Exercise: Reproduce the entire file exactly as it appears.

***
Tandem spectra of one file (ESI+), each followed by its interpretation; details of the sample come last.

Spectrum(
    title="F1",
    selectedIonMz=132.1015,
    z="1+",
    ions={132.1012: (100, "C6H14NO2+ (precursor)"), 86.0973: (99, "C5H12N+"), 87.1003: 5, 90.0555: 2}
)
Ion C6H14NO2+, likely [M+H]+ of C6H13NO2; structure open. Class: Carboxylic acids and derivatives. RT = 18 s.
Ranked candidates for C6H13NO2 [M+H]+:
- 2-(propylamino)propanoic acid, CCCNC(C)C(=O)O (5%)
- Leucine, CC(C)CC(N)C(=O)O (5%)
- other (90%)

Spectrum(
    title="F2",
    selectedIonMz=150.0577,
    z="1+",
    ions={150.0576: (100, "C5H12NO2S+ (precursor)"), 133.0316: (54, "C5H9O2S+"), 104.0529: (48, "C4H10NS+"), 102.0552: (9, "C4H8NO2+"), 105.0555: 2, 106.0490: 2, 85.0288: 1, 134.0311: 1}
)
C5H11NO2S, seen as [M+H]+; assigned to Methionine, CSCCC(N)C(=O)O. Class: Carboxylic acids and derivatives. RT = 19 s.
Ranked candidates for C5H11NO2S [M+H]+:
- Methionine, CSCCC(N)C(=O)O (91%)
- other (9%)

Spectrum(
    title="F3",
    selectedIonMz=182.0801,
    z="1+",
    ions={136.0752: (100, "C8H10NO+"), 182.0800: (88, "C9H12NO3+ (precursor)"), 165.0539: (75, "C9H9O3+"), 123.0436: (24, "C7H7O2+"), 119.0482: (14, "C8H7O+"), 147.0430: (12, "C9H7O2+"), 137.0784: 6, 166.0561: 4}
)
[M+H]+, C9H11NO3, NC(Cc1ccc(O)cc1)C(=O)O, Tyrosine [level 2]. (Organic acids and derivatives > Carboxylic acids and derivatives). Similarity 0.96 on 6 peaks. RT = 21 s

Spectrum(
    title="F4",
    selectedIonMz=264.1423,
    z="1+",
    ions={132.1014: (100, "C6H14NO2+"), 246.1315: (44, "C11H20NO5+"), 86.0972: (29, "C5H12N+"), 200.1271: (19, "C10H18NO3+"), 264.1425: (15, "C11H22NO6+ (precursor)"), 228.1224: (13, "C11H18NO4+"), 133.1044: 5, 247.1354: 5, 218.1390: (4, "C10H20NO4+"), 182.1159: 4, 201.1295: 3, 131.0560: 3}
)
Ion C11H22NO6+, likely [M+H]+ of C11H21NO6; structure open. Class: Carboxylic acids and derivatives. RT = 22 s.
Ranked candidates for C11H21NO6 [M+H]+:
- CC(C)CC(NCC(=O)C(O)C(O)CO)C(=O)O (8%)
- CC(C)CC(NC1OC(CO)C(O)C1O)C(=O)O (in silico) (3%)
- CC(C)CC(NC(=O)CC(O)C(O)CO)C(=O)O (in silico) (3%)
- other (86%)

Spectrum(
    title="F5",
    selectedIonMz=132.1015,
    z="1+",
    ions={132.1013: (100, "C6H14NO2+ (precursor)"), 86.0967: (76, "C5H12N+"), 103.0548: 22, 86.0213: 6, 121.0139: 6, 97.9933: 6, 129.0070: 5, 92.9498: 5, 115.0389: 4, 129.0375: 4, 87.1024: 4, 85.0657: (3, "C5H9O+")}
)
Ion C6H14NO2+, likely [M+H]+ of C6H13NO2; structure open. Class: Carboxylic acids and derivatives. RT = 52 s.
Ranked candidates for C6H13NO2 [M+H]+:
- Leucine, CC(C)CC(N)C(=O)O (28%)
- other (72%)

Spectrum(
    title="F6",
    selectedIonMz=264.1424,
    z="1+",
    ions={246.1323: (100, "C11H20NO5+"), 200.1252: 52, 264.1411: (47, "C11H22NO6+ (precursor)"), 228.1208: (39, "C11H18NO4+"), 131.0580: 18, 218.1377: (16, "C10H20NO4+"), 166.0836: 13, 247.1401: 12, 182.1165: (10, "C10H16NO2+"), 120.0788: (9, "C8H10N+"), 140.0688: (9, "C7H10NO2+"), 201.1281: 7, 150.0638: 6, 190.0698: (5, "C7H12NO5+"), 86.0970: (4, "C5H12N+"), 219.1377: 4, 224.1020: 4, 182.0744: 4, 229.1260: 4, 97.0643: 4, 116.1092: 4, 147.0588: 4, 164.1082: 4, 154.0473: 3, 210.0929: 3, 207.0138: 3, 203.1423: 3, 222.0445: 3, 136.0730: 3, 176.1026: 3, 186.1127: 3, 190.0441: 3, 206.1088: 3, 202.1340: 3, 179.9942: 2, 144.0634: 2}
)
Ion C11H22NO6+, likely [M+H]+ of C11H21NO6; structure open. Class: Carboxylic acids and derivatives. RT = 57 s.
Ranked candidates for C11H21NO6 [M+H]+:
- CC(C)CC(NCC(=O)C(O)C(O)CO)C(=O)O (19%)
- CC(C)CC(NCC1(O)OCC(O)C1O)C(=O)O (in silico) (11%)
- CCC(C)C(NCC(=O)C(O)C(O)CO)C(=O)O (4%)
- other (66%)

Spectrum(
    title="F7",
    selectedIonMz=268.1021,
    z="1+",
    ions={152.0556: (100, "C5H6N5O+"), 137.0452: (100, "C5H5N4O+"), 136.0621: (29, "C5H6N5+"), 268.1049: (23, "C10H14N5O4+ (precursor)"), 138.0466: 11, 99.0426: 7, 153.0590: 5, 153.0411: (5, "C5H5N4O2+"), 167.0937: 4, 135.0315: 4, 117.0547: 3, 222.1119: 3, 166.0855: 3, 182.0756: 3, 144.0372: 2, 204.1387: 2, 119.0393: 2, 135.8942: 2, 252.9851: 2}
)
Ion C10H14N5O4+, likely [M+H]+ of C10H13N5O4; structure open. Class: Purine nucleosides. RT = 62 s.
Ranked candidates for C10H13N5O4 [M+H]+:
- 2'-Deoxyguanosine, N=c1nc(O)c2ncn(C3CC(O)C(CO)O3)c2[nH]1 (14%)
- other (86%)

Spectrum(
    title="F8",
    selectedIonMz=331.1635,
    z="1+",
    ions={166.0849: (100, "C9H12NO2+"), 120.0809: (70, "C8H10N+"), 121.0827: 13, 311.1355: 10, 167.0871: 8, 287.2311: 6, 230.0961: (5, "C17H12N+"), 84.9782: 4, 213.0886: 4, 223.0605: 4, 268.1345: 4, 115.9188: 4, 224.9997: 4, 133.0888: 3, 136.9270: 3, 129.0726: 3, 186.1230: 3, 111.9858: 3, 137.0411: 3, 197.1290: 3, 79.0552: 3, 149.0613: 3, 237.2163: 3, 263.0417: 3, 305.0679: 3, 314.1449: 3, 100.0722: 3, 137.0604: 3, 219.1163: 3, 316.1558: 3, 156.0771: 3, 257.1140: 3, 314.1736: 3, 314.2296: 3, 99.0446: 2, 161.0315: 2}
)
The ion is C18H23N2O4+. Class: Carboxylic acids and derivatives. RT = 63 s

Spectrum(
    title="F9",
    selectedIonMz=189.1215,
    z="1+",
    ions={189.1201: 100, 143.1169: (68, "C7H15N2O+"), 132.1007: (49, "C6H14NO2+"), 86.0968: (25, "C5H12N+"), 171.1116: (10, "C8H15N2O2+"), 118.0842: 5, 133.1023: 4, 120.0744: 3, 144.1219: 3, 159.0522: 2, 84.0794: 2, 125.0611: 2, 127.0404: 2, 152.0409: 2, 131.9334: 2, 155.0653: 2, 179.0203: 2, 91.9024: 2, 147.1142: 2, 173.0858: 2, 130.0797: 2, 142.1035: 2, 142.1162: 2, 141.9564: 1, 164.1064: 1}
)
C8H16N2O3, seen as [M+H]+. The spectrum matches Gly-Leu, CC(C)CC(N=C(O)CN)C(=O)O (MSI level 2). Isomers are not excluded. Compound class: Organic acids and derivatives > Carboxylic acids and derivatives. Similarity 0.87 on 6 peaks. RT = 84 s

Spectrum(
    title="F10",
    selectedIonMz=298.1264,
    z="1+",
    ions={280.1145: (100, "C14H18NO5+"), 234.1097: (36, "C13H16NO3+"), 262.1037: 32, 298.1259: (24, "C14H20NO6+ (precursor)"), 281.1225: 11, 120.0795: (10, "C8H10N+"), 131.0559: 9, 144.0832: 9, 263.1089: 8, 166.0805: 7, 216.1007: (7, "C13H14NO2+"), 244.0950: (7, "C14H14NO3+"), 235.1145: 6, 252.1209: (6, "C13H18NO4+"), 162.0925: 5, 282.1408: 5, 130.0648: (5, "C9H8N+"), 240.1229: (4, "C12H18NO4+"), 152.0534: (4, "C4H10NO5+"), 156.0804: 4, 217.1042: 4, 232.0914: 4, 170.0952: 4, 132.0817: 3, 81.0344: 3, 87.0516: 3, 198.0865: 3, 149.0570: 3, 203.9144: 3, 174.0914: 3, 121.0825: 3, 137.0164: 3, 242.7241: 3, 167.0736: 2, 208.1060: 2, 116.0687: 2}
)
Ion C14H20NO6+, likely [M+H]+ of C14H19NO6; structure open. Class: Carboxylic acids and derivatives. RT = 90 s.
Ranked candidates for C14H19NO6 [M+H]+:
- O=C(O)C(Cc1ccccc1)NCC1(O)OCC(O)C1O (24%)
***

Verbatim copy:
Tandem spectra of one file (ESI+), each followed by its interpretation; details of the sample come last.

Spectrum(
    title="F1",
    selectedIonMz=132.1015,
    z="1+",
    ions={132.1012: (100, "C6H14NO2+ (precursor)"), 86.0973: (99, "C5H12N+"), 87.1003: 5, 90.0555: 2}
)
Ion C6H14NO2+, likely [M+H]+ of C6H13NO2; structure open. Class: Carboxylic acids and derivatives. RT = 18 s.
Ranked candidates for C6H13NO2 [M+H]+:
- 2-(propylamino)propanoic acid, CCCNC(C)C(=O)O (5%)
- Leucine, CC(C)CC(N)C(=O)O (5%)
- other (90%)

Spectrum(
    title="F2",
    selectedIonMz=150.0577,
    z="1+",
    ions={150.0576: (100, "C5H12NO2S+ (precursor)"), 133.0316: (54, "C5H9O2S+"), 104.0529: (48, "C4H10NS+"), 102.0552: (9, "C4H8NO2+"), 105.0555: 2, 106.0490: 2, 85.0288: 1, 134.0311: 1}
)
C5H11NO2S, seen as [M+H]+; assigned to Methionine, CSCCC(N)C(=O)O. Class: Carboxylic acids and derivatives. RT = 19 s.
Ranked candidates for C5H11NO2S [M+H]+:
- Methionine, CSCCC(N)C(=O)O (91%)
- other (9%)

Spectrum(
    title="F3",
    selectedIonMz=182.0801,
    z="1+",
    ions={136.0752: (100, "C8H10NO+"), 182.0800: (88, "C9H12NO3+ (precursor)"), 165.0539: (75, "C9H9O3+"), 123.0436: (24, "C7H7O2+"), 119.0482: (14, "C8H7O+"), 147.0430: (12, "C9H7O2+"), 137.0784: 6, 166.0561: 4}
)
[M+H]+, C9H11NO3, NC(Cc1ccc(O)cc1)C(=O)O, Tyrosine [level 2]. (Organic acids and derivatives > Carboxylic acids and derivatives). Similarity 0.96 on 6 peaks. RT = 21 s

Spectrum(
    title="F4",
    selectedIonMz=264.1423,
    z="1+",
    ions={132.1014: (100, "C6H14NO2+"), 246.1315: (44, "C11H20NO5+"), 86.0972: (29, "C5H12N+"), 200.1271: (19, "C10H18NO3+"), 264.1425: (15, "C11H22NO6+ (precursor)"), 228.1224: (13, "C11H18NO4+"), 133.1044: 5, 247.1354: 5, 218.1390: (4, "C10H20NO4+"), 182.1159: 4, 201.1295: 3, 131.0560: 3}
)
Ion C11H22NO6+, likely [M+H]+ of C11H21NO6; structure open. Class: Carboxylic acids and derivatives. RT = 22 s.
Ranked candidates for C11H21NO6 [M+H]+:
- CC(C)CC(NCC(=O)C(O)C(O)CO)C(=O)O (8%)
- CC(C)CC(NC1OC(CO)C(O)C1O)C(=O)O (in silico) (3%)
- CC(C)CC(NC(=O)CC(O)C(O)CO)C(=O)O (in silico) (3%)
- other (86%)

Spectrum(
    title="F5",
    selectedIonMz=132.1015,
    z="1+",
    ions={132.1013: (100, "C6H14NO2+ (precursor)"), 86.0967: (76, "C5H12N+"), 103.0548: 22, 86.0213: 6, 121.0139: 6, 97.9933: 6, 129.0070: 5, 92.9498: 5, 115.0389: 4, 129.0375: 4, 87.1024: 4, 85.0657: (3, "C5H9O+")}
)
Ion C6H14NO2+, likely [M+H]+ of C6H13NO2; structure open. Class: Carboxylic acids and derivatives. RT = 52 s.
Ranked candidates for C6H13NO2 [M+H]+:
- Leucine, CC(C)CC(N)C(=O)O (28%)
- other (72%)

Spectrum(
    title="F6",
    selectedIonMz=264.1424,
    z="1+",
    ions={246.1323: (100, "C11H20NO5+"), 200.1252: 52, 264.1411: (47, "C11H22NO6+ (precursor)"), 228.1208: (39, "C11H18NO4+"), 131.0580: 18, 218.1377: (16, "C10H20NO4+"), 166.0836: 13, 247.1401: 12, 182.1165: (10, "C10H16NO2+"), 120.0788: (9, "C8H10N+"), 140.0688: (9, "C7H10NO2+"), 201.1281: 7, 150.0638: 6, 190.0698: (5, "C7H12NO5+"), 86.0970: (4, "C5H12N+"), 219.1377: 4, 224.1020: 4, 182.0744: 4, 229.1260: 4, 97.0643: 4, 116.1092: 4, 147.0588: 4, 164.1082: 4, 154.0473: 3, 210.0929: 3, 207.0138: 3, 203.1423: 3, 222.0445: 3, 136.0730: 3, 176.1026: 3, 186.1127: 3, 190.0441: 3, 206.1088: 3, 202.1340: 3, 179.9942: 2, 144.0634: 2}
)
Ion C11H22NO6+, likely [M+H]+ of C11H21NO6; structure open. Class: Carboxylic acids and derivatives. RT = 57 s.
Ranked candidates for C11H21NO6 [M+H]+:
- CC(C)CC(NCC(=O)C(O)C(O)CO)C(=O)O (19%)
- CC(C)CC(NCC1(O)OCC(O)C1O)C(=O)O (in silico) (11%)
- CCC(C)C(NCC(=O)C(O)C(O)CO)C(=O)O (4%)
- other (66%)

Spectrum(
    title="F7",
    selectedIonMz=268.1021,
    z="1+",
    ions={152.0556: (100, "C5H6N5O+"), 137.0452: (100, "C5H5N4O+"), 136.0621: (29, "C5H6N5+"), 268.1049: (23, "C10H14N5O4+ (precursor)"), 138.0466: 11, 99.0426: 7, 153.0590: 5, 153.0411: (5, "C5H5N4O2+"), 167.0937: 4, 135.0315: 4, 117.0547: 3, 222.1119: 3, 166.0855: 3, 182.0756: 3, 144.0372: 2, 204.1387: 2, 119.0393: 2, 135.8942: 2, 252.9851: 2}
)
Ion C10H14N5O4+, likely [M+H]+ of C10H13N5O4; structure open. Class: Purine nucleosides. RT = 62 s.
Ranked candidates for C10H13N5O4 [M+H]+:
- 2'-Deoxyguanosine, N=c1nc(O)c2ncn(C3CC(O)C(CO)O3)c2[nH]1 (14%)
- other (86%)

Spectrum(
    title="F8",
    selectedIonMz=331.1635,
    z="1+",
    ions={166.0849: (100, "C9H12NO2+"), 120.0809: (70, "C8H10N+"), 121.0827: 13, 311.1355: 10, 167.0871: 8, 287.2311: 6, 230.0961: (5, "C17H12N+"), 84.9782: 4, 213.0886: 4, 223.0605: 4, 268.1345: 4, 115.9188: 4, 224.9997: 4, 133.0888: 3, 136.9270: 3, 129.0726: 3, 186.1230: 3, 111.9858: 3, 137.0411: 3, 197.1290: 3, 79.0552: 3, 149.0613: 3, 237.2163: 3, 263.0417: 3, 305.0679: 3, 314.1449: 3, 100.0722: 3, 137.0604: 3, 219.1163: 3, 316.1558: 3, 156.0771: 3, 257.1140: 3, 314.1736: 3, 314.2296: 3, 99.0446: 2, 161.0315: 2}
)
The ion is C18H23N2O4+. Class: Carboxylic acids and derivatives. RT = 63 s

Spectrum(
    title="F9",
    selectedIonMz=189.1215,
    z="1+",
    ions={189.1201: 100, 143.1169: (68, "C7H15N2O+"), 132.1007: (49, "C6H14NO2+"), 86.0968: (25, "C5H12N+"), 171.1116: (10, "C8H15N2O2+"), 118.0842: 5, 133.1023: 4, 120.0744: 3, 144.1219: 3, 159.0522: 2, 84.0794: 2, 125.0611: 2, 127.0404: 2, 152.0409: 2, 131.9334: 2, 155.0653: 2, 179.0203: 2, 91.9024: 2, 147.1142: 2, 173.0858: 2, 130.0797: 2, 142.1035: 2, 142.1162: 2, 141.9564: 1, 164.1064: 1}
)
C8H16N2O3, seen as [M+H]+. The spectrum matches Gly-Leu, CC(C)CC(N=C(O)CN)C(=O)O (MSI level 2). Isomers are not excluded. Compound class: Organic acids and derivatives > Carboxylic acids and derivatives. Similarity 0.87 on 6 peaks. RT = 84 s

Spectrum(
    title="F10",
    selectedIonMz=298.1264,
    z="1+",
    ions={280.1145: (100, "C14H18NO5+"), 234.1097: (36, "C13H16NO3+"), 262.1037: 32, 298.1259: (24, "C14H20NO6+ (precursor)"), 281.1225: 11, 120.0795: (10, "C8H10N+"), 131.0559: 9, 144.0832: 9, 263.1089: 8, 166.0805: 7, 216.1007: (7, "C13H14NO2+"), 244.0950: (7, "C14H14NO3+"), 235.1145: 6, 252.1209: (6, "C13H18NO4+"), 162.0925: 5, 282.1408: 5, 130.0648: (5, "C9H8N+"), 240.1229: (4, "C12H18NO4+"), 152.0534: (4, "C4H10NO5+"), 156.0804: 4, 217.1042: 4, 232.0914: 4, 170.0952: 4, 132.0817: 3, 81.0344: 3, 87.0516: 3, 198.0865: 3, 149.0570: 3, 203.9144: 3, 174.0914: 3, 121.0825: 3, 137.0164: 3, 242.7241: 3, 167.0736: 2, 208.1060: 2, 116.0687: 2}
)
Ion C14H20NO6+, likely [M+H]+ of C14H19NO6; structure open. Class: Carboxylic acids and derivatives. RT = 90 s.
Ranked candidates for C14H19NO6 [M+H]+:
- O=C(O)C(Cc1ccccc1)NCC1(O)OCC(O)C1O (24%)